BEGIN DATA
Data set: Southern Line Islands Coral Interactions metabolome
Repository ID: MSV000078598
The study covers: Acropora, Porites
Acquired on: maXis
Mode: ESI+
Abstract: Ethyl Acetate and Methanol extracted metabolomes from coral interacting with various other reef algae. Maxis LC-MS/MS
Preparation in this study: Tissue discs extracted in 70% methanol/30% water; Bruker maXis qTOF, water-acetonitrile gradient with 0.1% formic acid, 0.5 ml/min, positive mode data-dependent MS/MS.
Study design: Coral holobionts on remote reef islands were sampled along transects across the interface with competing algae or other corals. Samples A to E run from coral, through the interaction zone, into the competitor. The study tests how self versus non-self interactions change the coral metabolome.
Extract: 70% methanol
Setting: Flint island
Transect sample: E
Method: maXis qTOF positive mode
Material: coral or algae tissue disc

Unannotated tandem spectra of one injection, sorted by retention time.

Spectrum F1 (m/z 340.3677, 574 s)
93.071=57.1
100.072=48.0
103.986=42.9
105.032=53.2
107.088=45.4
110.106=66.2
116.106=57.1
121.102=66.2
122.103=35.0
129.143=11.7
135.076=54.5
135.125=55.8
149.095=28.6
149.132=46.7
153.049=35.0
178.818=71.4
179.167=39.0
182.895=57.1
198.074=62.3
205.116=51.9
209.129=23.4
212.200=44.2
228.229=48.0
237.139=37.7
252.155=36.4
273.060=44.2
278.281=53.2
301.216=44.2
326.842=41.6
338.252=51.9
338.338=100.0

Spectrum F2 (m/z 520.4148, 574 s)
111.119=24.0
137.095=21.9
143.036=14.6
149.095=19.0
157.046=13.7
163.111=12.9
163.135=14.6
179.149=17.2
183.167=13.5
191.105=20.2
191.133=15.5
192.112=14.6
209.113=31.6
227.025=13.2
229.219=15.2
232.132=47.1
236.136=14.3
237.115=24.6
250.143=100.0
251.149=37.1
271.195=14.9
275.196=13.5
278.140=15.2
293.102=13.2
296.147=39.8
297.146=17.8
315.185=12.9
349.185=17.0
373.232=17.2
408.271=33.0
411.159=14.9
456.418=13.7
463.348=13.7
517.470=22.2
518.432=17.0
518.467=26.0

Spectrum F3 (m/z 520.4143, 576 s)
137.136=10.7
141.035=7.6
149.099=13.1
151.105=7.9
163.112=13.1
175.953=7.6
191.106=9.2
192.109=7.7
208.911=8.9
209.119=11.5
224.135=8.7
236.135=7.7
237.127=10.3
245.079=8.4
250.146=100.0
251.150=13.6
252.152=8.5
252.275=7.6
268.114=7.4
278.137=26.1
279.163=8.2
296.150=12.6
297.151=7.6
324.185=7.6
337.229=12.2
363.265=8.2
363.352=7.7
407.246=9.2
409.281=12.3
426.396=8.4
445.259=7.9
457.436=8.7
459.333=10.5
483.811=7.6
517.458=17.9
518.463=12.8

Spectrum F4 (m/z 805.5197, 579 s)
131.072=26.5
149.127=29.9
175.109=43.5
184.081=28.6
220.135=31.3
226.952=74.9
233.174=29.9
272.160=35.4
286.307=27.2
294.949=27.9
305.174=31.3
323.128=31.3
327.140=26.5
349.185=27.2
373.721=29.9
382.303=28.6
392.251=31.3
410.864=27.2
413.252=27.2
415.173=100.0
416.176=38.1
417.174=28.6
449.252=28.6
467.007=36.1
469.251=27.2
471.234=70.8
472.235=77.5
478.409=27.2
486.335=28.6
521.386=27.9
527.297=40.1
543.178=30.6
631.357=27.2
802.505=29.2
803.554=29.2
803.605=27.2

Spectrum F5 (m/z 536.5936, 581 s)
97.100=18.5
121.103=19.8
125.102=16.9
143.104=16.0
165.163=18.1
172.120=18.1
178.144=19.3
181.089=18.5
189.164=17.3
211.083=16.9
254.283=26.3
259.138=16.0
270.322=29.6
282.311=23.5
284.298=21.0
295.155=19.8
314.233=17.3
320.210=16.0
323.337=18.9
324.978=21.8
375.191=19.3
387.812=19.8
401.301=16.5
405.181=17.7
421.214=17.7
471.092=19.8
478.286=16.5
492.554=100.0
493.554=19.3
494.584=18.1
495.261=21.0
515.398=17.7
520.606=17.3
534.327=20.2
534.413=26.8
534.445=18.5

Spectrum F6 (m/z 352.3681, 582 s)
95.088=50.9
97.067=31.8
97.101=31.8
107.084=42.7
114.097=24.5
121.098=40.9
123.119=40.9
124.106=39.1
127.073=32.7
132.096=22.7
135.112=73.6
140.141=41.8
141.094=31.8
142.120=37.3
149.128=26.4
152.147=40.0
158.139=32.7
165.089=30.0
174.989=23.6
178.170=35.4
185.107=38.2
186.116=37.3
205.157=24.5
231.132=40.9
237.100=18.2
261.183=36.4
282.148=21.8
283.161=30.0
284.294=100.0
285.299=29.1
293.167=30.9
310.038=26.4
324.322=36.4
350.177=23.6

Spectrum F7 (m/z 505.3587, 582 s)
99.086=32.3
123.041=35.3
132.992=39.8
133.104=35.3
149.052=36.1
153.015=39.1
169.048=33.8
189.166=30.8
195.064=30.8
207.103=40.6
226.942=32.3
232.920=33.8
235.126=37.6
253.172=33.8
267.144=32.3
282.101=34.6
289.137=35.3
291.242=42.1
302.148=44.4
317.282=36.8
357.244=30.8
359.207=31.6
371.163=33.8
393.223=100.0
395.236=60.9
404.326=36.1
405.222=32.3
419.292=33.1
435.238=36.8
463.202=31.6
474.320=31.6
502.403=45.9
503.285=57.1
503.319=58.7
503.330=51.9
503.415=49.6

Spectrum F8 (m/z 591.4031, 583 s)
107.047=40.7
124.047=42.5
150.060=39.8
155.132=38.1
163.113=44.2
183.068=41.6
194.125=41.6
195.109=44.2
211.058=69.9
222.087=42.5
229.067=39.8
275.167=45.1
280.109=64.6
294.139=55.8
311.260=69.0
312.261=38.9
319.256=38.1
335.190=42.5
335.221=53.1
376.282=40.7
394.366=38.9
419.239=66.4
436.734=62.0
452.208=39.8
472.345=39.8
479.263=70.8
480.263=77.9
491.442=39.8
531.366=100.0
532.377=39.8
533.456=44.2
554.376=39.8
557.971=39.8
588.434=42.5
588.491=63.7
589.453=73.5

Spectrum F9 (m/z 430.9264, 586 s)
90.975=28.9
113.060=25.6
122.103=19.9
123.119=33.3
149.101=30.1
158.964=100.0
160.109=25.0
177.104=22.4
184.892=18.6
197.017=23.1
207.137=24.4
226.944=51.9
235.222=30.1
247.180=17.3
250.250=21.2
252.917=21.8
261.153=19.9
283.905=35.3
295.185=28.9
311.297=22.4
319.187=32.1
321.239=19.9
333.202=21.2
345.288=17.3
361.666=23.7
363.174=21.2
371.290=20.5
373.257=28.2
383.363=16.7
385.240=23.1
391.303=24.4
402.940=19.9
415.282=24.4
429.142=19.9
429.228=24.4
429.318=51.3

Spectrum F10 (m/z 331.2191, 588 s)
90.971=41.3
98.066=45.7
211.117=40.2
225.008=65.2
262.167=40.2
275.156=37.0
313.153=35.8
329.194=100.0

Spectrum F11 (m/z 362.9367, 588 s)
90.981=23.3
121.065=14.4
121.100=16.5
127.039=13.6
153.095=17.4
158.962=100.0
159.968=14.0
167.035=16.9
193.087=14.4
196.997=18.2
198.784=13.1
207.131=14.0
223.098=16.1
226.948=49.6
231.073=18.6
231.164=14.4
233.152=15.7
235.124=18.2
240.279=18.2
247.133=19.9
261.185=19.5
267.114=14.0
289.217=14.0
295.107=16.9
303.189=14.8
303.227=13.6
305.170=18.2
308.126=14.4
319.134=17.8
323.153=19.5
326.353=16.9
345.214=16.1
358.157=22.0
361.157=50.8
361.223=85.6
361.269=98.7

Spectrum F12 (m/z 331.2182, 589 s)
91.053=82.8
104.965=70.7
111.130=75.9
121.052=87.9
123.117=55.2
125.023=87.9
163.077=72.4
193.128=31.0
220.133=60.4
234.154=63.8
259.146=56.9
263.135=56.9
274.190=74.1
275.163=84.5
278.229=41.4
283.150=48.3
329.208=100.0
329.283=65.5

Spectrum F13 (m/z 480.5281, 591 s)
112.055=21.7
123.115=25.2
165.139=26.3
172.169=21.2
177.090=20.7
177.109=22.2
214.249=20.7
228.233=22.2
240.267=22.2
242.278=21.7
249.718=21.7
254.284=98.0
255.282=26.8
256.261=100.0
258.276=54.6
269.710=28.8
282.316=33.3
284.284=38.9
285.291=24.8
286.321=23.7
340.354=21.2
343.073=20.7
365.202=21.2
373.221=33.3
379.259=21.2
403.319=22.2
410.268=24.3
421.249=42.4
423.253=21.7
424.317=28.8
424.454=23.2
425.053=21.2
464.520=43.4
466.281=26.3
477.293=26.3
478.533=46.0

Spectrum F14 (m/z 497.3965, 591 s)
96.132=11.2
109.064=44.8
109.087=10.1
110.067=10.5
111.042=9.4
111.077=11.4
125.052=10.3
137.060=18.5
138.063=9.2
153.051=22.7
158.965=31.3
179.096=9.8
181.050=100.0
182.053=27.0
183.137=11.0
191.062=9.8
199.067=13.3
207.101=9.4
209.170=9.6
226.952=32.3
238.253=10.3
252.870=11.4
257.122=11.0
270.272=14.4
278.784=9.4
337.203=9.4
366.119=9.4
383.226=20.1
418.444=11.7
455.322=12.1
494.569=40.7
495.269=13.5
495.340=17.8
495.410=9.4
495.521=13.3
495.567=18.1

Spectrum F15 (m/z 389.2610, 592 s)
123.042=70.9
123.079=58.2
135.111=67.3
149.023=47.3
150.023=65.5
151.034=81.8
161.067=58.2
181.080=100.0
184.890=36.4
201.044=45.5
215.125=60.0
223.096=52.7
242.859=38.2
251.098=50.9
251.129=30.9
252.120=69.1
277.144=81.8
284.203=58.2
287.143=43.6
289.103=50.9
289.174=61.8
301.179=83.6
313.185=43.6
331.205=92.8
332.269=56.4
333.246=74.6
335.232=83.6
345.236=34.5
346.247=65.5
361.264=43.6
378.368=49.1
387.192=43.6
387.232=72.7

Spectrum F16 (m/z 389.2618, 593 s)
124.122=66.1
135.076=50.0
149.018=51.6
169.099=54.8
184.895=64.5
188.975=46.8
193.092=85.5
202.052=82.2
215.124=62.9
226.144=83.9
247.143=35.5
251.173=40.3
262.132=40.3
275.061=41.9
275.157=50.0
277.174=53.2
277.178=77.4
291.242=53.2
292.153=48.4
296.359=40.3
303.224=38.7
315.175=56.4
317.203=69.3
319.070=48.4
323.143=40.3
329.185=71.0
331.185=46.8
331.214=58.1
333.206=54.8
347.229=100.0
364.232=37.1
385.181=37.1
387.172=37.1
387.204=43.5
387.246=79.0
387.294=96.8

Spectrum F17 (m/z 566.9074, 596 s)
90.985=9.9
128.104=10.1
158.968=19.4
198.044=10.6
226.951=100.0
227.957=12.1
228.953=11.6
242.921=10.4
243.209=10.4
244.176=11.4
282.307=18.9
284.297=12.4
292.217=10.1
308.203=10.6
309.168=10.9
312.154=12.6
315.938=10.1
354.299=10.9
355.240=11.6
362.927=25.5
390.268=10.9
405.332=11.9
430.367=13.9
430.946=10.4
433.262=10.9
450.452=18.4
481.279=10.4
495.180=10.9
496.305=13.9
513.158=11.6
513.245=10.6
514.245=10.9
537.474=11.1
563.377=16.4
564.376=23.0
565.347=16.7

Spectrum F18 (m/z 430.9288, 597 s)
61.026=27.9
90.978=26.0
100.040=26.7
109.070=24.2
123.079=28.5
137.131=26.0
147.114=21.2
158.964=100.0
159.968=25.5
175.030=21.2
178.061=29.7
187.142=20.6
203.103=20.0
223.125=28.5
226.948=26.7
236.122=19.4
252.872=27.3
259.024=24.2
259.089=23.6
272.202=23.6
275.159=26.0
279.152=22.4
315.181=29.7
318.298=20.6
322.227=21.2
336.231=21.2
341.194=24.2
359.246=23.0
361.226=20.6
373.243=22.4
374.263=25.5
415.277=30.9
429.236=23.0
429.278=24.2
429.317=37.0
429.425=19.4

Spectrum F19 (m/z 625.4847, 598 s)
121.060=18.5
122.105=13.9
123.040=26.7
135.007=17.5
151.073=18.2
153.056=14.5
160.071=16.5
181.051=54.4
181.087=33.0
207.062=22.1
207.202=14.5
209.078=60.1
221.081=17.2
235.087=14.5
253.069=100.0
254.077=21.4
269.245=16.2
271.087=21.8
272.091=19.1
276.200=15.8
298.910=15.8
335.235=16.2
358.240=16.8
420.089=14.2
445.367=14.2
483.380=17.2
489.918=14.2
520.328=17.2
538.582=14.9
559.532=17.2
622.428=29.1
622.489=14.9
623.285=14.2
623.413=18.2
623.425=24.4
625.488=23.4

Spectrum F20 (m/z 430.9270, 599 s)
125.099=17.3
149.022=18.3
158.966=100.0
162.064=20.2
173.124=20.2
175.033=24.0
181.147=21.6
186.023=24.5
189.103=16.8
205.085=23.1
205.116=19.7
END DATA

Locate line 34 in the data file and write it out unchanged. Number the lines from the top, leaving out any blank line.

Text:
198.074=62.3